updated 03:56 pm EDT, Tue August 14, 2012
Study looks at teen music preferences, behavior
Teenaged Americans will more readily turn to YouTube to listen to music than they will any other source. This according to a new study out from Nielsen Music 360, which found that, though radio remains the most popular medium for discovering new music, Google's video streaming site is more popular than radio, iTunes, or CDs when it comes to listening. The study also revealed that nearly half of teens have radio apps on their smartphones and that digital music has surpassed physical CDs in terms of perception of value.
The study is based on the results from 3,000 online consumer surveys Nielsen conducted in the United States. Forty-eight percent of respondents indicated that radio is their most prominent music discovery tool, while 10 percent said friends or relatives. Only seven percent said they discover music most through YouTube.
When listening to music, though, 64 percent of respondents said they listen through YouTube the most, while 56 percent said they listen to music on the radio the most. iTunes was in third place at 53 percent, while CDs ranked fourth at 50 percent.
The finding bodes well for Google's YouTube in terms of traffic, but it could lead to difficulties in the future. While the study's results mean that more people are relying on the site, it may also mean additional legal issues regarding content on the site, as content providers are unhappy that users can essentially stream music for free. Last year, Google bought licensing company RightsFlow in an attempt to boost its Google Music store and aid in licensing content on YouTube.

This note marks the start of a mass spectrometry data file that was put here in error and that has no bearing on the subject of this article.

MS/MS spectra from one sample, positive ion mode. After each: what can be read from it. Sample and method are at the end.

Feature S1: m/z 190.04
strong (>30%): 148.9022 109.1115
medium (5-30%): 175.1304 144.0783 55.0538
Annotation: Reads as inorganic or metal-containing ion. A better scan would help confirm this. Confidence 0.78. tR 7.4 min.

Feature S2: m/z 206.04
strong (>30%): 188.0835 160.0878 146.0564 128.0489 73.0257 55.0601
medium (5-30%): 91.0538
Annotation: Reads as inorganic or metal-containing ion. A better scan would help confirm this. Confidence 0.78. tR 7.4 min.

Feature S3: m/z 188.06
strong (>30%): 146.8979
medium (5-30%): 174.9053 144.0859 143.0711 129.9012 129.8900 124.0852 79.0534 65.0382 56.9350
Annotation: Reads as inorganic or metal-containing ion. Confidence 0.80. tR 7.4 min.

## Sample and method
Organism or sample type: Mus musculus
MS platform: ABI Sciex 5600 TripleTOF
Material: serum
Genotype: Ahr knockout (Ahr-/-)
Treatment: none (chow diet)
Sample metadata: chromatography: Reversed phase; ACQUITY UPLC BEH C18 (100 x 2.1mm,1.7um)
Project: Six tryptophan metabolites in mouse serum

Aside from the YouTube revelation, the study found a number of other trends in music consumption.
Among respondents with smartphones, 54 percent said they had music player apps on their devices, while 47 and 26 percent, respectively, said they had radio apps or music store apps on their phones. Sixty-three percent of purchasers of digital albums said they constituted a very or fairly good value, while 61 percent said the same for digital tracks. By way of comparison, 55 percent said the same for physical CDs.
The study also revealed that recommendations from friends are the most powerful marketing tool among teens. Fifty-four percent of respondents said that a positive recommendation from a friend made them more likely to make a purchase. No other source came close to that level of influence, as only one in four said the same for music blogs or chat rooms, while one in eight said they were influenced by endorsements from a band.
The economic downturn has had some effect on music spending habits, though mostly among older Americans. Out of respondents aged 55 and older, 41 percent had reduced their spending to a large degree, while only 28 percent of respondents aged 25 to 34 had done the same.